The world’s central banks — the Bank of Japan, the European Central Bank, and the Fed — are tasked with managing inflation within the global economy. In recent years, inflation (as defined by rising prices for goods and services) has remained relatively low.
However, by lowering interest rates in their quest to spur inflation and economic growth, central banks have created inflation when it comes to the cost of retirement. And today, it is much harder to retire on a fixed income than it was 20 years ago.
A look back to 1999
In 1999, an investor could generate a return of 4% ($40,000 per million) after tax without taking much risk. At that time, the 10-Year Treasury was at 6.25%¹, meaning that an investment-grade bond portfolio could earn roughly 7%. Assuming an investor was in the 39.6% federal income tax bracket and the 3% Illinois state tax bracket, this means their total tax liability was 42.6%. Of that 7% return, 3% went toward taxes and the investor retained the remaining 4%. Factoring in 2% for inflation, this represents an inflation-adjusted return of 2% per year.
In 2006, just as in 1999, the yield curve was flat and there was much investor interest in the tech and IPO market. In 2006, however, the amount per million an investor could reliability earn had dropped from $40,000 to $34,000 after taxes, even though the top tax rate had been lowered to 35%. Adjusted for inflation, the investor could barely earn a positive return.
Today, the top tax rates at the federal and state levels exceed 45%, and the $40,000 per million return that was achievable in 1999 is now $14,000 per million — a negative real return when adjusted for inflation. As a result, investors have been encouraged to take on more risk.
Not isolated to individual and institutional investors, State governments have also been impacted by low rates. According to Moody’s, Illinois had roughly $250 billion in unfunded public pension liabilities at the end of 2018.²
Navigating Negative Rates
Today, central banks own roughly 80% of the $17 trillion in negative-yielding securities that exist around the world.³ These central banks have distorted discount rates, and every PE buyer, real estate developer, corporate CFO, or other capital allocator is operating in a world of financial repression. We don’t know how long this anomaly will last, but unless an investor can fund their retirement with a return of $14,000 per million, they’ll need to consider off-the-run opportunities.
At RVP, we focus on solving this exact problem. We look for opportunities within niche markets, and we believe that more tactical opportunities will present themselves over time. Having a game plan is a vital part of navigating tumultuous markets, and for that reason, we provide each client with:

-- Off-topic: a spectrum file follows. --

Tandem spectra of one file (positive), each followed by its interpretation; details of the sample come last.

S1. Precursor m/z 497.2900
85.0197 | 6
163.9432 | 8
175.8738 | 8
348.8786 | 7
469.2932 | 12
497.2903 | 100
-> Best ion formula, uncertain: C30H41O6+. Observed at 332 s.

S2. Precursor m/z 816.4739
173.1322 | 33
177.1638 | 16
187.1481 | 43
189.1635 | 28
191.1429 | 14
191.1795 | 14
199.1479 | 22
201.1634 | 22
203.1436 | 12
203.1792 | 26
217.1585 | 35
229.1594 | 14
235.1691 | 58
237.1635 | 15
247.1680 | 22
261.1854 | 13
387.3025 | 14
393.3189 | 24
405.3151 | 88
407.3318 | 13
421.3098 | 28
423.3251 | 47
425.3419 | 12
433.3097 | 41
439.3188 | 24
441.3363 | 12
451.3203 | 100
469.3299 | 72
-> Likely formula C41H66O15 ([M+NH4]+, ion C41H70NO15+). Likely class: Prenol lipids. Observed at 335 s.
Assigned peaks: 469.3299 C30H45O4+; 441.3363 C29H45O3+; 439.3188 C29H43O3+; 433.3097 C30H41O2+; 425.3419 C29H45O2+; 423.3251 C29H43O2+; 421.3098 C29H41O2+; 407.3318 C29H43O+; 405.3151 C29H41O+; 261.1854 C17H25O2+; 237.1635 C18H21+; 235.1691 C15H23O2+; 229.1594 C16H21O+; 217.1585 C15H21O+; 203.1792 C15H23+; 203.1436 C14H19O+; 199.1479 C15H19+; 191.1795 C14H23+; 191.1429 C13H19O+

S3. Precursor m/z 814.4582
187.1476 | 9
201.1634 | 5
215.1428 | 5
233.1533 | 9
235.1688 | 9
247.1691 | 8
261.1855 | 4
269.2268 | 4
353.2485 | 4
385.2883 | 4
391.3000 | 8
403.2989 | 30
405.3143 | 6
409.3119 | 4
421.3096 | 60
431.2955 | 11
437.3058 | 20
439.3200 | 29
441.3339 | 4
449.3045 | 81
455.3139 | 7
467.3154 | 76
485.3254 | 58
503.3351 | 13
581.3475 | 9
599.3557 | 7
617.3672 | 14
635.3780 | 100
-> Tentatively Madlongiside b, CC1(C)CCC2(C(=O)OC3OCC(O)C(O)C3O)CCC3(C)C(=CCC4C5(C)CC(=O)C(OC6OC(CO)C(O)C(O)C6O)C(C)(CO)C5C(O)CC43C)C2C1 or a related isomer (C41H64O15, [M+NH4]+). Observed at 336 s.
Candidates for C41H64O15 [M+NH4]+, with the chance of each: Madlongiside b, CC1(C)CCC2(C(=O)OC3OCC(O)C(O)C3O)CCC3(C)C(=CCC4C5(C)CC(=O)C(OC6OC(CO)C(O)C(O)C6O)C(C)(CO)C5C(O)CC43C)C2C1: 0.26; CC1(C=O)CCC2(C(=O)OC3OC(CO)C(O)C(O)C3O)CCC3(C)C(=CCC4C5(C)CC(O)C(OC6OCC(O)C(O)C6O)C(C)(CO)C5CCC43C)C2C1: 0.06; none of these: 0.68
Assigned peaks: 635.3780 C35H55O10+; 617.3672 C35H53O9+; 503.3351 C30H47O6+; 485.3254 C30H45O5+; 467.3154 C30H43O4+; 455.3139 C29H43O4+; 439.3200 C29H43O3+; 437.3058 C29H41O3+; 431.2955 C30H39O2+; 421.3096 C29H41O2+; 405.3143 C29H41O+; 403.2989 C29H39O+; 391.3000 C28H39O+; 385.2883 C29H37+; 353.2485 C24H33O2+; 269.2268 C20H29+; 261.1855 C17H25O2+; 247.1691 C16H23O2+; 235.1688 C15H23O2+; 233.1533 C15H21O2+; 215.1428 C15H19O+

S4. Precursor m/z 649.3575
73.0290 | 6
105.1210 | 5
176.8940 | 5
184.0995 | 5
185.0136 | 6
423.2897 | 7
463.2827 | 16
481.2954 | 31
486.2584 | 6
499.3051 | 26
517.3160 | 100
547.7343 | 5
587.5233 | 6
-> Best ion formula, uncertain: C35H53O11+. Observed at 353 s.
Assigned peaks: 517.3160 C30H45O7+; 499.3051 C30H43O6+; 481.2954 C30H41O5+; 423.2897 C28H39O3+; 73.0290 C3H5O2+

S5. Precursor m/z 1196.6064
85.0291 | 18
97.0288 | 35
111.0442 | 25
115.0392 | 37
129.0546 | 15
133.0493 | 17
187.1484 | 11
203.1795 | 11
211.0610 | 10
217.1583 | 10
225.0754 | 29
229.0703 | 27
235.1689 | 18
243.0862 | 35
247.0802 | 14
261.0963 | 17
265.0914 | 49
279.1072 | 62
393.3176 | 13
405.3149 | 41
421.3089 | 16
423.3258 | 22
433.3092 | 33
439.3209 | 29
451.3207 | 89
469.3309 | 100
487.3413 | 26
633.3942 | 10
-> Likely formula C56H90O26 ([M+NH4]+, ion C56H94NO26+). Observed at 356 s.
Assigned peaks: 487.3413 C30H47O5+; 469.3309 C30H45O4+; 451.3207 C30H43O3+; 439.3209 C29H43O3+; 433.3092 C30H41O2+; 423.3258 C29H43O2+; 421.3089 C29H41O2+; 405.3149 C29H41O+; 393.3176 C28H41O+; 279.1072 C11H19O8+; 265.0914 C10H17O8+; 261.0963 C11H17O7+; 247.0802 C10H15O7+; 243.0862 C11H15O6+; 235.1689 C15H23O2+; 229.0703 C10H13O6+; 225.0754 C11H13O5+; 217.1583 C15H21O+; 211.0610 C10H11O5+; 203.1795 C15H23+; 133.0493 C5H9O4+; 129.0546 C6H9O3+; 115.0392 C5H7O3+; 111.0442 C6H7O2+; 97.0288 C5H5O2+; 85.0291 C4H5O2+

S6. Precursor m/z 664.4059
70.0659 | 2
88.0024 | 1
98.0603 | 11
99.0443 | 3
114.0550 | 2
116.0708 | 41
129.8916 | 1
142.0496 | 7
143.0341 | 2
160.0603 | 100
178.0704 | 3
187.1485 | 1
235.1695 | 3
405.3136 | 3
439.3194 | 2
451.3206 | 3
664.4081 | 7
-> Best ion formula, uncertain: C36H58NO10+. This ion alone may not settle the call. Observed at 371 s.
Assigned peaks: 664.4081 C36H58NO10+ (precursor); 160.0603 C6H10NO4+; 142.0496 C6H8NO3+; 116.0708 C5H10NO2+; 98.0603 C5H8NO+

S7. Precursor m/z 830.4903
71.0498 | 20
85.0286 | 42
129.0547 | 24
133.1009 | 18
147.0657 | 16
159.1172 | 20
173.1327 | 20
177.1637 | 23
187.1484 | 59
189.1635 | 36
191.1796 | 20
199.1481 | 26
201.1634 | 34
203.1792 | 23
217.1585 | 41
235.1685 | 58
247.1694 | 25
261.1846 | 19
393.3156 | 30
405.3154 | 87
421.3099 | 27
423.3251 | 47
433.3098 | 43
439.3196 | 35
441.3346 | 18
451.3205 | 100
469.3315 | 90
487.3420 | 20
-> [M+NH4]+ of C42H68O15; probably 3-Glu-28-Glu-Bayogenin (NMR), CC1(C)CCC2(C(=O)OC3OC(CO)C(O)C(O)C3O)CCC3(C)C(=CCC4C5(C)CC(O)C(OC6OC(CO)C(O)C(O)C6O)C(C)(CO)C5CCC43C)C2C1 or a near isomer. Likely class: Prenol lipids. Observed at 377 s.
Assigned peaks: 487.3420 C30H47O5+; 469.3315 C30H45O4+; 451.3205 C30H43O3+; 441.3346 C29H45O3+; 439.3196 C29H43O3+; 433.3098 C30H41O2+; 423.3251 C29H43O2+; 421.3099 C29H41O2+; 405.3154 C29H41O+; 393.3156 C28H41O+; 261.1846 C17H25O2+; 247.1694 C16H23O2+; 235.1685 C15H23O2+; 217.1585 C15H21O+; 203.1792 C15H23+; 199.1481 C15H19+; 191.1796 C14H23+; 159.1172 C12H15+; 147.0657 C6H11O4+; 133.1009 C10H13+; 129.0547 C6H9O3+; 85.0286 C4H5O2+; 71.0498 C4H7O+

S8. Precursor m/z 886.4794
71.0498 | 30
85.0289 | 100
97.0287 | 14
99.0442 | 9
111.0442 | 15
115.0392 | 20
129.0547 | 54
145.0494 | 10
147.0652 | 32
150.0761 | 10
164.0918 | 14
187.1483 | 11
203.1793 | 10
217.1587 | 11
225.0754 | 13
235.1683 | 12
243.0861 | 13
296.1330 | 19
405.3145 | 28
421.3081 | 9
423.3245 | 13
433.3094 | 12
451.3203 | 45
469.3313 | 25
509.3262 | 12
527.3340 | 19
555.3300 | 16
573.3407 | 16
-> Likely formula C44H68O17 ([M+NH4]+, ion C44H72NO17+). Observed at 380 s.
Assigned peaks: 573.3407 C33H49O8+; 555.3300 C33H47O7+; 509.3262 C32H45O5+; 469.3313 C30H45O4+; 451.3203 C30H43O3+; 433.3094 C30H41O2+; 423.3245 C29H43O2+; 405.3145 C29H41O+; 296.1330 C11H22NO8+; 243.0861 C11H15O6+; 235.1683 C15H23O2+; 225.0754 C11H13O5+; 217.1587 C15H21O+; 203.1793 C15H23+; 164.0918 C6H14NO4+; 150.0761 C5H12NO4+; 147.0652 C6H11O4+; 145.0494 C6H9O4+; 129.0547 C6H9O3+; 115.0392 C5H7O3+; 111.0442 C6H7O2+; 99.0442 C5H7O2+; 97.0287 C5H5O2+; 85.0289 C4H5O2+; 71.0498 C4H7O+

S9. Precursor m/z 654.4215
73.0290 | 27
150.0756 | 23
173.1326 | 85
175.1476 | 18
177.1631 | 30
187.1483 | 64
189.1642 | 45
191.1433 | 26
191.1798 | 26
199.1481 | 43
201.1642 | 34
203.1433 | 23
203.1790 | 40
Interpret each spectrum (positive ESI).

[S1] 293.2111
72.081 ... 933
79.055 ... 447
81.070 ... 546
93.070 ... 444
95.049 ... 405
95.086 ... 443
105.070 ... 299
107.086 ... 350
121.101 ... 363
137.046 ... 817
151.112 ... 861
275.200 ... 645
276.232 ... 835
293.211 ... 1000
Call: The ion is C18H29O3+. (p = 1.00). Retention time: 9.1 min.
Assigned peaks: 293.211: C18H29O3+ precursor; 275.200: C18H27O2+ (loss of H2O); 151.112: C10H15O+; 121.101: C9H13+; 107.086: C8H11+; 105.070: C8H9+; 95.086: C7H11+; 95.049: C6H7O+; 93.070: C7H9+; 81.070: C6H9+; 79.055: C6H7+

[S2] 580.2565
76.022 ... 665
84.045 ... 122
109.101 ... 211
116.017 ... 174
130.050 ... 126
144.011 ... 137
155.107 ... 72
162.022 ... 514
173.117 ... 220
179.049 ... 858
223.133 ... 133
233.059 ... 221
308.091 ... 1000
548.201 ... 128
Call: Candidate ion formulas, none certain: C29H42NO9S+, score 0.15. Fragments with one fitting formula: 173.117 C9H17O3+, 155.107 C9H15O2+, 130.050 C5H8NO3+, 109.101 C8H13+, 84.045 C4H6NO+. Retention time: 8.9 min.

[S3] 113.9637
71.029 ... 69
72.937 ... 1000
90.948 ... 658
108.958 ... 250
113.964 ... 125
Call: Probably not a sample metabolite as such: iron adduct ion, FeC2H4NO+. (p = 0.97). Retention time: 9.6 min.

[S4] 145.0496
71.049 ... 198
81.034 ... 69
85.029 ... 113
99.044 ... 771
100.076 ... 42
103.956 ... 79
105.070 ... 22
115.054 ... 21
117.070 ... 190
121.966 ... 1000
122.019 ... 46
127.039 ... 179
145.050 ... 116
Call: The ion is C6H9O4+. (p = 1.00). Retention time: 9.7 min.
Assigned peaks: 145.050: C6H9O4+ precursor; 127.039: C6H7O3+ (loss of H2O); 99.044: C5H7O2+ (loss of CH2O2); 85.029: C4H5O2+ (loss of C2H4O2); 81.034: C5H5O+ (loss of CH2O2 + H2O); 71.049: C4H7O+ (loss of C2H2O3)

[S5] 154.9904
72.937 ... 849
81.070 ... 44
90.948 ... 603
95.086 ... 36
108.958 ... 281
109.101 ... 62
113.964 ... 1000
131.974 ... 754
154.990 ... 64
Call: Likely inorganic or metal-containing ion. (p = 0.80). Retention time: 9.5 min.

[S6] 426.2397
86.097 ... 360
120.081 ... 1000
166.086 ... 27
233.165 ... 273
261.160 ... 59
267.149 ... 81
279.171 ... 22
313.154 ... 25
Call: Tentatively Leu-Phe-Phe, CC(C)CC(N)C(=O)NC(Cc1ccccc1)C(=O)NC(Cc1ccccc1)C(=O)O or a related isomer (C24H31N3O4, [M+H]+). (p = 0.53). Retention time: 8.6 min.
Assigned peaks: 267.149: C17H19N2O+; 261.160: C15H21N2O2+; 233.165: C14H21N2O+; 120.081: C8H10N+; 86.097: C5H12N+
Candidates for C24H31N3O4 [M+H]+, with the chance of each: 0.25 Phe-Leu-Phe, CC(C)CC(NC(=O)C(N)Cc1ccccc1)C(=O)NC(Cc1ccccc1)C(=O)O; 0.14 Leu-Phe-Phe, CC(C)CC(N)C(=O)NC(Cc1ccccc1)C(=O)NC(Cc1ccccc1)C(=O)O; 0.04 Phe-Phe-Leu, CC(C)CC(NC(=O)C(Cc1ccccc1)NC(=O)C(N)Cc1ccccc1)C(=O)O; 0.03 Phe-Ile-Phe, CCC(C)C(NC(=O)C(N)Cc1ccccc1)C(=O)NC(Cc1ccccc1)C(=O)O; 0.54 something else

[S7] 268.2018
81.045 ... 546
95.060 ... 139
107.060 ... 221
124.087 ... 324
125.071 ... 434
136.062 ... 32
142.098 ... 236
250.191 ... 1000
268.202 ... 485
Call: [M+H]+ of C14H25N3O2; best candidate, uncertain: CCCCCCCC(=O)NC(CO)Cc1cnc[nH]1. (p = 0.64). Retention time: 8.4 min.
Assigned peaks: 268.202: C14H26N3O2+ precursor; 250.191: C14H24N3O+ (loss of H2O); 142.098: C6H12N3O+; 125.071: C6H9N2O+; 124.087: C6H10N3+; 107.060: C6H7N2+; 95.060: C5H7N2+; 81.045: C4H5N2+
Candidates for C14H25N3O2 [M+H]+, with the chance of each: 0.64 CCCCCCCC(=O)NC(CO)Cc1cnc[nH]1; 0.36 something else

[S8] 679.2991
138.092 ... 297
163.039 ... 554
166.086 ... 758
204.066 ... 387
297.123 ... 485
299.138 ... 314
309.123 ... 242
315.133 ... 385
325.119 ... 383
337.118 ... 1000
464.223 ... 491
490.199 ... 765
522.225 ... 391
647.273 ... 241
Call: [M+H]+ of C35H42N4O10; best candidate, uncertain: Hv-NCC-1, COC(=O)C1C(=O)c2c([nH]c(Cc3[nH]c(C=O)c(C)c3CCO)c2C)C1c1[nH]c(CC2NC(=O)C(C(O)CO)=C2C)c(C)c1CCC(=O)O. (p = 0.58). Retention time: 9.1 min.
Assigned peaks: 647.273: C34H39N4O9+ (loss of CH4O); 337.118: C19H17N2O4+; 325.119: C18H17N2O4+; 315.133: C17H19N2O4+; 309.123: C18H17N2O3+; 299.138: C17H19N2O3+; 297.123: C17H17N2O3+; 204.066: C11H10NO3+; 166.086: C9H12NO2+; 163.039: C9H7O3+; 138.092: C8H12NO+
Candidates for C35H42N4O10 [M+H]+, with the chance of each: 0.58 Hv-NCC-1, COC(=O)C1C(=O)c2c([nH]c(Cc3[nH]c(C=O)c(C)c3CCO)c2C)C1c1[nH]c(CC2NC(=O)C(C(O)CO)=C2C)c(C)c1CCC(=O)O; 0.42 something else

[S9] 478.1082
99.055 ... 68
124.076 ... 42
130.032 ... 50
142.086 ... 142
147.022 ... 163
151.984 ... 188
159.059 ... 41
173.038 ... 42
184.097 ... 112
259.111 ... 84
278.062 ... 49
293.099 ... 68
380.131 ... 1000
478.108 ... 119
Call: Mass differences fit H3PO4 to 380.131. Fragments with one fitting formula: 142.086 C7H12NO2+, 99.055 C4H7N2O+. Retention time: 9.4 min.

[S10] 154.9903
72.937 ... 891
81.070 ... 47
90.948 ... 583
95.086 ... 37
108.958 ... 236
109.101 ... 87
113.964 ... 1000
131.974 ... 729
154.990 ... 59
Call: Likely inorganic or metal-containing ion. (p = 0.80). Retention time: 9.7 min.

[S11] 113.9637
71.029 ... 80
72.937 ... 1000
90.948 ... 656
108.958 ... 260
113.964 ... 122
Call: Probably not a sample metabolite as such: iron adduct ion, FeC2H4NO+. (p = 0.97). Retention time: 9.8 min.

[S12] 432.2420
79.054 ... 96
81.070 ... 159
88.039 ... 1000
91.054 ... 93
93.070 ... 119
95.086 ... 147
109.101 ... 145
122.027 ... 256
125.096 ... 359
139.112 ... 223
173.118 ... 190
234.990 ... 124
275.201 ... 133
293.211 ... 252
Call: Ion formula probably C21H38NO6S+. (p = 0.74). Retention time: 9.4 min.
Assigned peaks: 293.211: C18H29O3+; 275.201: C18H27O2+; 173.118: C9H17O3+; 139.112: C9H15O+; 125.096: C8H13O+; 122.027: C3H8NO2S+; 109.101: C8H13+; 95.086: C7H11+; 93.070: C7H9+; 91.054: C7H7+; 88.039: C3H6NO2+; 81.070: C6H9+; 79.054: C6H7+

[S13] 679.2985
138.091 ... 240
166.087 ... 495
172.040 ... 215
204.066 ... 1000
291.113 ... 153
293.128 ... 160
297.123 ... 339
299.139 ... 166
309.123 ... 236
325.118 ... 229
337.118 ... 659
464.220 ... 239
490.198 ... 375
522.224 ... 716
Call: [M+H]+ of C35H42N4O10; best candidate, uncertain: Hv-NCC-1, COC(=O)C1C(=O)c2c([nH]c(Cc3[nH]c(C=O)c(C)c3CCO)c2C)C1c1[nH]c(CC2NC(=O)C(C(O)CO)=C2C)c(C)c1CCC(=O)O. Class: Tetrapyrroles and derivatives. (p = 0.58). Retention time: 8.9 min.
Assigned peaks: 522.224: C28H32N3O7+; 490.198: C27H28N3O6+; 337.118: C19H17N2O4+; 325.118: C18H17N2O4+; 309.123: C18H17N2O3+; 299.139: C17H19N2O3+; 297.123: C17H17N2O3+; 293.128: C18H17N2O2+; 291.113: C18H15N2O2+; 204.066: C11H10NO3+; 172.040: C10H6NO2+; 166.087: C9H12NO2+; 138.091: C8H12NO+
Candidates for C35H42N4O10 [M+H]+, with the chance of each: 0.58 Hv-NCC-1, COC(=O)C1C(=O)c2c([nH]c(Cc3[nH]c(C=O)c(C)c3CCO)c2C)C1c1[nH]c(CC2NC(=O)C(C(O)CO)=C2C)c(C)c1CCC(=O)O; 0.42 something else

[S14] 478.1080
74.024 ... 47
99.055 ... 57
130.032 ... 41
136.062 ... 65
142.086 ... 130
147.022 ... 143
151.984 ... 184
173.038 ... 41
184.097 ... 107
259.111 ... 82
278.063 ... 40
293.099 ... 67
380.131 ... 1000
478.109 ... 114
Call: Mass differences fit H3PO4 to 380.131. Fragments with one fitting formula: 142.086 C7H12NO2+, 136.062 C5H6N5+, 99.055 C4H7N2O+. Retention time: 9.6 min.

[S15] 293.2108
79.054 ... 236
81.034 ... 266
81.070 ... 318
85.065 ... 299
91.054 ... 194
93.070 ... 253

- An investment policy statement that defines investment goals and the strategies that will be used by our team in pursuit of those goals
- Disciplined portfolio rebalancing, to ensure that asset allocations remain inline with target allocations and stakeholder expectations
- Comprehensive guidance that covers asset allocation, financial planning, and tax planning
- A proven investment philosophy that brings decades of documented management experience to the table
- Technology that can aggregate information from multiple custodians, providing the data that drives informed decisions
Through this work, our goal is for each of our clients to take a more disciplined approach to risk management and to avoid behavior mistakes that can be encouraged by volatile markets. After all, risk should be defined as permanent loss of capital – not a standard deviation.
If you’d like help navigating today’s markets, we invite you to connect with our team.
ABOUT THE AUTHOR: ROBERT HUFFMAN III, Co-Founder / Chief Executive Officer
Bob Huffman co-founded Relative Value Partners in 2004 with Maury Fertig. As Chief Executive Officer, he oversees the management of RVP’s investment strategies, in addition to being responsible for the business development and strategic growth of the firm.
An industry veteran with more than 30 years of experience, Bob’s investment acumen began in Fixed Income. He spent two decades at Salomon Brothers/Citigroup, serving in various roles within corporate bond sales to eventually become the Head of Midwest Institutional Fixed Income Sales. At Salomon Brothers/Citigroup, he worked closely with chief investment officers and senior portfolio managers at many major financial institutions across the country. His experiences and learnings there helped form the initial vision behind RVP.
¹ Reserve Bank of St. Louis, 10-year Treasury Constant Maturity Rate
² Crain’s Chicago Business, $250,000,000,000 and Counting
³ Bloomberg, The Unstoppable Surge in Negative Yields Reaches $17 Trillion
Information contained in this article is obtained from a variety of sources which are believed though not guaranteed to be accurate. Past performance does not indicate future performance. This article does not represent a specific investment recommendation.
No client or prospective client should assume that the above information serves as the receipt of, or a substitute for, personalized individual advice from Relative Value Partners, LLC which can only be provided through a formal advisory relationship. Clients of the firm who have specific questions should contact their Relative Value Partners counselor. All other inquiries, including a potential advisory relationship with Relative Value Partners, can be directed here.